“Good. Because given what we’ve seen—given the possibility that it’s going to be true—my lake house will be your lake house one day.” She gave him a quick kiss. “And my house, wherever I live, will be yours as well.”

“A little château in France?”

“That’s one possibility.”

 

What’s mine is yours, Kerry, and she isn’t hiding it.  She knows their future together is possible, and she’s going with that.  There’s also the “whatever we like” line which Kerry gloams upon right away.  It’s an unfortunate fact that they both saw something that should have remained imagined for some time, and that will have an effect on them as time moves forward.  Annie could be talking about getting the Monopoly game out and spending the evening trying to force Kerry into declaring bankruptcy, but I’m gonna say she’s got something else in mind.

Kerry’s imagining something as well–

 

Kerry slipped his hand out of Annie’s and wrapped his arm around her. “I’m thinking . . .”

“Yes?”

“One day I’d like to wake up early and get the bikes out, and ride into the nearest town. Find a small cafe and sit and have breakfast—”

“Alone?”

“No.” He pulled Annie against him. “I’d do this with the person I love.”

She chuckled. “Anyone I know?”

“You do: she’s right next to me.”

Annie closed her eyes so she could visualize Kerry’s words. “What happens after that?”

“Well, we spend a couple of hours eating and talking before getting on our bikes and heading off—maybe riding to the next town, or two towns over, or maybe even another beyond that. Then we buy some things for lunch—bread, meat, cheese—”

“And a little wine.”

“Have to do that if we’re in France . . . We take that and find a nice, shady place on the side of the road, and have a picnic. Eat, relax, enjoy the weather.”

“Sounds wonderful.”

“It would be. And when we’re done, we bike home, take a nap—’cause we’re gonna be tired—and then clean up and get ready for dinner. And if we are in France, and we can jaunt, there are so many places where we could dine.”

Annie saw all this in her mind’s eye: the riding, the picnic, resting at home, getting dressed and going out . . . “And is there anything after that?”

“Sure we go home, or . . . we go to our lake house where we rest, relax . . .” He kissed her on the cheek. “Do whatever we like.”

 

He’s going with the idea that perhaps their future together is in somewhere in Europe–maybe a walled château in France–and that they’ll have access to their lake house whenever they need to get away.  And Kerry’s words have an affect upon Annie–

 

Annie heart raced as Kerry’s ideas for their day together came together in her head and the images became real. She so wanted to speak his name right now, but knew she couldn’t, that even though the odds they were being watched were small, she didn’t want to go against the instructions that Helena gave them this morning.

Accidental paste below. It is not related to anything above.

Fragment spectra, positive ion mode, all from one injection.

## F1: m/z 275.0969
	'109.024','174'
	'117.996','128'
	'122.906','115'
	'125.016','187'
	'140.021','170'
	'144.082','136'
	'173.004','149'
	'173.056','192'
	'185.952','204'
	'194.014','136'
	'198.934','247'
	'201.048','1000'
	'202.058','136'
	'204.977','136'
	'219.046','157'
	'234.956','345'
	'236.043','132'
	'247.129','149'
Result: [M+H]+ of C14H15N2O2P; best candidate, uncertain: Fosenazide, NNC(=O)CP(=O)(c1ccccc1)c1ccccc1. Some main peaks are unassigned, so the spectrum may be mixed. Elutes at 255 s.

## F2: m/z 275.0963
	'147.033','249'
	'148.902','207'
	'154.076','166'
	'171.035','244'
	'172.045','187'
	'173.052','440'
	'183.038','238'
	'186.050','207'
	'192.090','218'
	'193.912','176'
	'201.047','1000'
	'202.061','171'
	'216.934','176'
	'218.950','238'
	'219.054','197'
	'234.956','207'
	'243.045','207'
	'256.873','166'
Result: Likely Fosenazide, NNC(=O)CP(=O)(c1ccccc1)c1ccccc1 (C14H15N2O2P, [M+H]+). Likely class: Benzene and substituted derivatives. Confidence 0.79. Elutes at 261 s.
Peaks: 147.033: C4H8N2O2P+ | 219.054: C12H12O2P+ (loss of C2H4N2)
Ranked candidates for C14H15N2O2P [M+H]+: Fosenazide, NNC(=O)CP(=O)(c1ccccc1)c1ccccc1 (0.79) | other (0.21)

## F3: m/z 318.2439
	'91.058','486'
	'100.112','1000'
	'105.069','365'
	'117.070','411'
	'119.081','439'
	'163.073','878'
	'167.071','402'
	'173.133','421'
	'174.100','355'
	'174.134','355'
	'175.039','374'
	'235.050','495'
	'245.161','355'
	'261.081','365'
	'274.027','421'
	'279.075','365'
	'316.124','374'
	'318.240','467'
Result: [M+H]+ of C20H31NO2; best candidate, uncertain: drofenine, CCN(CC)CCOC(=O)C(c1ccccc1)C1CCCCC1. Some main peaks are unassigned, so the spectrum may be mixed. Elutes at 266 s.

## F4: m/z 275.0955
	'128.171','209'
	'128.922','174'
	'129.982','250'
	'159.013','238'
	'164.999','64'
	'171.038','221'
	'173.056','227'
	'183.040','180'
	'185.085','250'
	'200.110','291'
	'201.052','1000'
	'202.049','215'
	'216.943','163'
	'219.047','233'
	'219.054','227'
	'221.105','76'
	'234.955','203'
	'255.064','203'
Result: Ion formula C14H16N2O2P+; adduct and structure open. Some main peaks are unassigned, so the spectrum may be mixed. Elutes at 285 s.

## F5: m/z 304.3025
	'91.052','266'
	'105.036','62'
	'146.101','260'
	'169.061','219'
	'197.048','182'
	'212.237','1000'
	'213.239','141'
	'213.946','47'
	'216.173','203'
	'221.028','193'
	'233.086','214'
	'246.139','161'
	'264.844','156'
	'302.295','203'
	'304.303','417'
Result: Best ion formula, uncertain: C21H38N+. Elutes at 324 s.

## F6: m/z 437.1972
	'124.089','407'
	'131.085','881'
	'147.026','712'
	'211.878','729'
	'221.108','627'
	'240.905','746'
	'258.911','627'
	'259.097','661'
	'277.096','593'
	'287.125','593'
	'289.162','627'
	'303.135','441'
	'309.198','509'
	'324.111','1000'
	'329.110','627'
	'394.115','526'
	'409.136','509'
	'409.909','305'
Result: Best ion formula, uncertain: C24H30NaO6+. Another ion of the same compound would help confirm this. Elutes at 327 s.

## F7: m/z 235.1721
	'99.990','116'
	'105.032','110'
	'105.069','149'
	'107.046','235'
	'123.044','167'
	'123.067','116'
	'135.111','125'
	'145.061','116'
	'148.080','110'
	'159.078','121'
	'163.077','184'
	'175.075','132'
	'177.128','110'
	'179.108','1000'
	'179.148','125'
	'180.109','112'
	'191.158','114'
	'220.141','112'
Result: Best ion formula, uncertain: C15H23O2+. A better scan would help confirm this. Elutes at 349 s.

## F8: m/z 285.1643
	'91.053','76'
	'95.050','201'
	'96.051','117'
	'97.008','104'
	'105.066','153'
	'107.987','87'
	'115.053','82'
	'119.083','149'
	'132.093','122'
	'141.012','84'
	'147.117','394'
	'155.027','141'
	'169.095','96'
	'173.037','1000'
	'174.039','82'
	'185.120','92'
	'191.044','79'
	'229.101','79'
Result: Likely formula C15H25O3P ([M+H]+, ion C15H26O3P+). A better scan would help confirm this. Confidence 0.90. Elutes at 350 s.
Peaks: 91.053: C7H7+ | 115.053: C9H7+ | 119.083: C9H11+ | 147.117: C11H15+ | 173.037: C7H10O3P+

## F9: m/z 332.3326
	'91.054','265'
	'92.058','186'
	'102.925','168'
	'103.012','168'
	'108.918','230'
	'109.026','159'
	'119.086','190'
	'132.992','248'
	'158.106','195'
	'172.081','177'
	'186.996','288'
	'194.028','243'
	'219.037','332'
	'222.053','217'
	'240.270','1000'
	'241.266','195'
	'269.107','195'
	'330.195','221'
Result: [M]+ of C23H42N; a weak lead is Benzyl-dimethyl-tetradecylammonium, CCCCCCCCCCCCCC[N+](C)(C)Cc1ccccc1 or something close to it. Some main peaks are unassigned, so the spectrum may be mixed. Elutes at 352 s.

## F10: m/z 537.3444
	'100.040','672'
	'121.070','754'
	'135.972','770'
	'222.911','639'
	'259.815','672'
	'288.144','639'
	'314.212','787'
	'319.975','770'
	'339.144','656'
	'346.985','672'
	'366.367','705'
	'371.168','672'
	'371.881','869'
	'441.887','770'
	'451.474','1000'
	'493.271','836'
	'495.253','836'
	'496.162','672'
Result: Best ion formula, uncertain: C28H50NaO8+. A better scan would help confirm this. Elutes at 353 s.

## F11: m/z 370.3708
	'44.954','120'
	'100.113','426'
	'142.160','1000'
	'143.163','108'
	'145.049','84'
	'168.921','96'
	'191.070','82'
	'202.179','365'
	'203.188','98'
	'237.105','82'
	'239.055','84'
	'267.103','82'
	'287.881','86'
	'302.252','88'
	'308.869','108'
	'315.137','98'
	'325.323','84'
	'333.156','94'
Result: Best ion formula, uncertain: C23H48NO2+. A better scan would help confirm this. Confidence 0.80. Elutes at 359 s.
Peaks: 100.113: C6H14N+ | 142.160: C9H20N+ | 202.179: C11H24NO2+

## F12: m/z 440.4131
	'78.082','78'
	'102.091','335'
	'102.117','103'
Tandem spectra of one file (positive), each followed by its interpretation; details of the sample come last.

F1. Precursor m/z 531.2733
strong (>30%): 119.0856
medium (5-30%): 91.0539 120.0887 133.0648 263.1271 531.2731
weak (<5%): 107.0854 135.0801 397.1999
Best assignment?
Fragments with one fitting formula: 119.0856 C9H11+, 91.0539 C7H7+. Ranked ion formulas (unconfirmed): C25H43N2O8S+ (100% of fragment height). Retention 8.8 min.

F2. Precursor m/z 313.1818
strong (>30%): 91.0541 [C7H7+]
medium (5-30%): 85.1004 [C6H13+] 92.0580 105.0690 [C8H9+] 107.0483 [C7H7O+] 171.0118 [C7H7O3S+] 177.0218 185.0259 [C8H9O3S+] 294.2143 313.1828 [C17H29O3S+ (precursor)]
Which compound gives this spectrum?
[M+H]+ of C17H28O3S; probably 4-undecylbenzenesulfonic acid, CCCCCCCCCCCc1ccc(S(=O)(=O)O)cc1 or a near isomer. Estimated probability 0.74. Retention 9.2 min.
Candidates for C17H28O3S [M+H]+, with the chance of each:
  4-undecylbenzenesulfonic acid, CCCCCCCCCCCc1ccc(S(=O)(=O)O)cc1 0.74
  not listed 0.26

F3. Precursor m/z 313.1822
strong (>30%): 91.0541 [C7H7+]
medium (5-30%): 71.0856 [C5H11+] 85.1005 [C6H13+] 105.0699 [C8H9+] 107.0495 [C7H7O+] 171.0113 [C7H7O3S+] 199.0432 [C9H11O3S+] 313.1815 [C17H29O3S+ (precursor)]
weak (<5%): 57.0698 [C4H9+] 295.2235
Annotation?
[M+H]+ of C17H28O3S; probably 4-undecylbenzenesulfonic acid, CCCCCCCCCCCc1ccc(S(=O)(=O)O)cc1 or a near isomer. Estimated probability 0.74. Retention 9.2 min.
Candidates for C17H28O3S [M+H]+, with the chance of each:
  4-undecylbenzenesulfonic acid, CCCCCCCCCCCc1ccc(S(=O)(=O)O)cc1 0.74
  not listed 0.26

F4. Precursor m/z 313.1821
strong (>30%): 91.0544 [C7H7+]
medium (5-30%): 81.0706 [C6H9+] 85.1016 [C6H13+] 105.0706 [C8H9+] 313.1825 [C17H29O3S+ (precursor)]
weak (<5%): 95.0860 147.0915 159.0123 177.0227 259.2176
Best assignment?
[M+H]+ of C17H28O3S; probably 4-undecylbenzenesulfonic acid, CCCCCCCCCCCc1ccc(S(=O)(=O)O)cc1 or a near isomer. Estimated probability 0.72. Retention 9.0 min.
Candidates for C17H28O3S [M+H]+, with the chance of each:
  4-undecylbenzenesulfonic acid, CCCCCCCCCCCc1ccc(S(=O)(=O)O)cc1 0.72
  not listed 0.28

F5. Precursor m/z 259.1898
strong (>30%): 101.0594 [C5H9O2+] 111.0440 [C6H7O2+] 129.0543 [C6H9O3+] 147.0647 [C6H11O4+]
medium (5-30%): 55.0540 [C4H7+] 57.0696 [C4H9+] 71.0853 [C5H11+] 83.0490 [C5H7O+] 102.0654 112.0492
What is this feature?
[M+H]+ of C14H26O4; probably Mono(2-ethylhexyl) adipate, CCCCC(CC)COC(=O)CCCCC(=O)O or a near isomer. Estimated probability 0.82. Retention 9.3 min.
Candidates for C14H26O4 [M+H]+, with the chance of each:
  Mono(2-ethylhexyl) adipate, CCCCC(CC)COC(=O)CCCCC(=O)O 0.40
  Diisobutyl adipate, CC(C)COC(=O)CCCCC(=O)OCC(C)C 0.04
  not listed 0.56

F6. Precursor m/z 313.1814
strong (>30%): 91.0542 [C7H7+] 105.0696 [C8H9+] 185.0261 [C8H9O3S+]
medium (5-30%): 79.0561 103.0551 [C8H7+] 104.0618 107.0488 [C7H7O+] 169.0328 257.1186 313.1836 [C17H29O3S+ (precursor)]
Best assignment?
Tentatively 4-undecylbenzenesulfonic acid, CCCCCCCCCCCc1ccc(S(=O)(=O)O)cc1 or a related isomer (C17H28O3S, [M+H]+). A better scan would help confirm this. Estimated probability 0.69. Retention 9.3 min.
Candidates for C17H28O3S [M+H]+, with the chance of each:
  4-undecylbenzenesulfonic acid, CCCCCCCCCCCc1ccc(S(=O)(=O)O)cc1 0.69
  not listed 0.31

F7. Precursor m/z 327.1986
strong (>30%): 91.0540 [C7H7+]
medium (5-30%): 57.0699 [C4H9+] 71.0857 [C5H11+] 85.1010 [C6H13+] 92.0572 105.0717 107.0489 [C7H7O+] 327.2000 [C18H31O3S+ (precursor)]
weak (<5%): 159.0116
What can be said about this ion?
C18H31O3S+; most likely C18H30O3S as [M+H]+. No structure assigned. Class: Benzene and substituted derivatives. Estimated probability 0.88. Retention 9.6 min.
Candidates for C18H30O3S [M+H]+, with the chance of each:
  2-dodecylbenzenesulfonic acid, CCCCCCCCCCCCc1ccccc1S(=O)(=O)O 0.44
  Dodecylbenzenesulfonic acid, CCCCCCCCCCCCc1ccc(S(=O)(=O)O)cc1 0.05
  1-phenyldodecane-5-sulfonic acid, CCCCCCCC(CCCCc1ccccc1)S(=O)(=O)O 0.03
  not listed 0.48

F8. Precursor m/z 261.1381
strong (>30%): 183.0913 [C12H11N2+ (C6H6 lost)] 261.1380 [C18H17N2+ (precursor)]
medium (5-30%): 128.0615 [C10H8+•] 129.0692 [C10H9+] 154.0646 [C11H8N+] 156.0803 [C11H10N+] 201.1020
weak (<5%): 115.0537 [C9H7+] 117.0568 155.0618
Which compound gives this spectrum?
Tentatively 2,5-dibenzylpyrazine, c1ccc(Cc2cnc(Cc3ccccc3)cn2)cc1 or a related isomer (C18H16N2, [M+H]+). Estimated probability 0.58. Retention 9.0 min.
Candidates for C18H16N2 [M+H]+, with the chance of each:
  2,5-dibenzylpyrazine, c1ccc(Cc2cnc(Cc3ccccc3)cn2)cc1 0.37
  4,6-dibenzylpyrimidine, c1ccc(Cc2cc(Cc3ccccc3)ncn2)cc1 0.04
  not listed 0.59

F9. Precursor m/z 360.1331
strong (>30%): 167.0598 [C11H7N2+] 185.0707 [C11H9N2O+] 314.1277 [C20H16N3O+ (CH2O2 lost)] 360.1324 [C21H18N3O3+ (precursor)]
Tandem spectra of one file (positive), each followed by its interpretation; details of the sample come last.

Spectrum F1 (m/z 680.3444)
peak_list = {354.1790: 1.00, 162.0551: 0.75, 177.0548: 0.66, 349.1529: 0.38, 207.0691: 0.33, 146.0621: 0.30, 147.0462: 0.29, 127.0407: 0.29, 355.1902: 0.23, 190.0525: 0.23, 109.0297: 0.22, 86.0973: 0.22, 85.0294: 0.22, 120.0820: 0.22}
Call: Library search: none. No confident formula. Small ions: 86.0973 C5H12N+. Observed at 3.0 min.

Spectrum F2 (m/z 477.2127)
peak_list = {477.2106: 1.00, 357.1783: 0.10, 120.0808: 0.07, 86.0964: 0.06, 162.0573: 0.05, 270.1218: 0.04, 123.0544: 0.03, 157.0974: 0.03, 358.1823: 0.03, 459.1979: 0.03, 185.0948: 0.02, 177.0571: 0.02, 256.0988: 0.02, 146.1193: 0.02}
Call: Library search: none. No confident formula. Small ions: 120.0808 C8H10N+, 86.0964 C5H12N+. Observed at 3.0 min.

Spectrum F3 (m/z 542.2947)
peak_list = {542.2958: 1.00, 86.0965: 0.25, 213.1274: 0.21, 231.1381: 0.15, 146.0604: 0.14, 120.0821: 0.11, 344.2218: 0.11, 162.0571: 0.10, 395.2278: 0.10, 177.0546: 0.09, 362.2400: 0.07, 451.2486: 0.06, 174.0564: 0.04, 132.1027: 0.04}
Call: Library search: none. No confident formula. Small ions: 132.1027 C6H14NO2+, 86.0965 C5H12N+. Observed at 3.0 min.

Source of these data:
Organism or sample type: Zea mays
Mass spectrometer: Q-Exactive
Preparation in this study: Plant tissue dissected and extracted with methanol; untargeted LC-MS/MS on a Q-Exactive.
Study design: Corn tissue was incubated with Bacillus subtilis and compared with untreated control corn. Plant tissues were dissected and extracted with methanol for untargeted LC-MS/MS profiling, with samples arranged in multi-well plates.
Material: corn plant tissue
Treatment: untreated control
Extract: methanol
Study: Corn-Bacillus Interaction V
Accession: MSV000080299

She half-unzipped her jacket, then took his hand and held it against her chest. “Do you feel that?”

Kerry sighed. “Yeah, I do.”

She pressed their hands into her shirt. “That will happen one day. I promise.”

He said nothing for a few seconds. “No, you won’t.”

Annie turned her hand and gave him a shocked look. “What do you mean?”

“It’s not yours to promise.” He smiled. “It’s mine.” He quickly kissed her on the lips. “And one day that will happen. I promise.”

She had agreed last night they wouldn’t think about a future wedding, that they wouldn’t discuss the mater out of fear they would destroy the possibility of it occurring. But after hearing this, Annie could do nothing but hope and wish that their visions come true. “I’m going to hold you to that promise, my love.”

Kerry did his best to ignore his own racing heart, if only to keep the emotions running through is mind out of his voice. “I’d expect nothing less, Sweetie.”

 

Racing hearts and emotions.  I think the next novel will end up titled B for Because Hormones Are Out of Control, as that’s going to be a problem by next year.  Or will it?  Because there are probably more than a few magical ways to keep these kids from getting too carried away.

Then again, I know things about that story, and . . . I can’t say.  I’m a stinker, I know.  And until I write it down in a story anything I say makes me an unreliable narrator, because I don’t want to tell you too much of their future.

But we know now:  Annie wants a future in France.  And Kerry can see them sharing it.

Pretty nice deal coming out of a spy operation, wouldn’t you say?

I Spy From the Park Side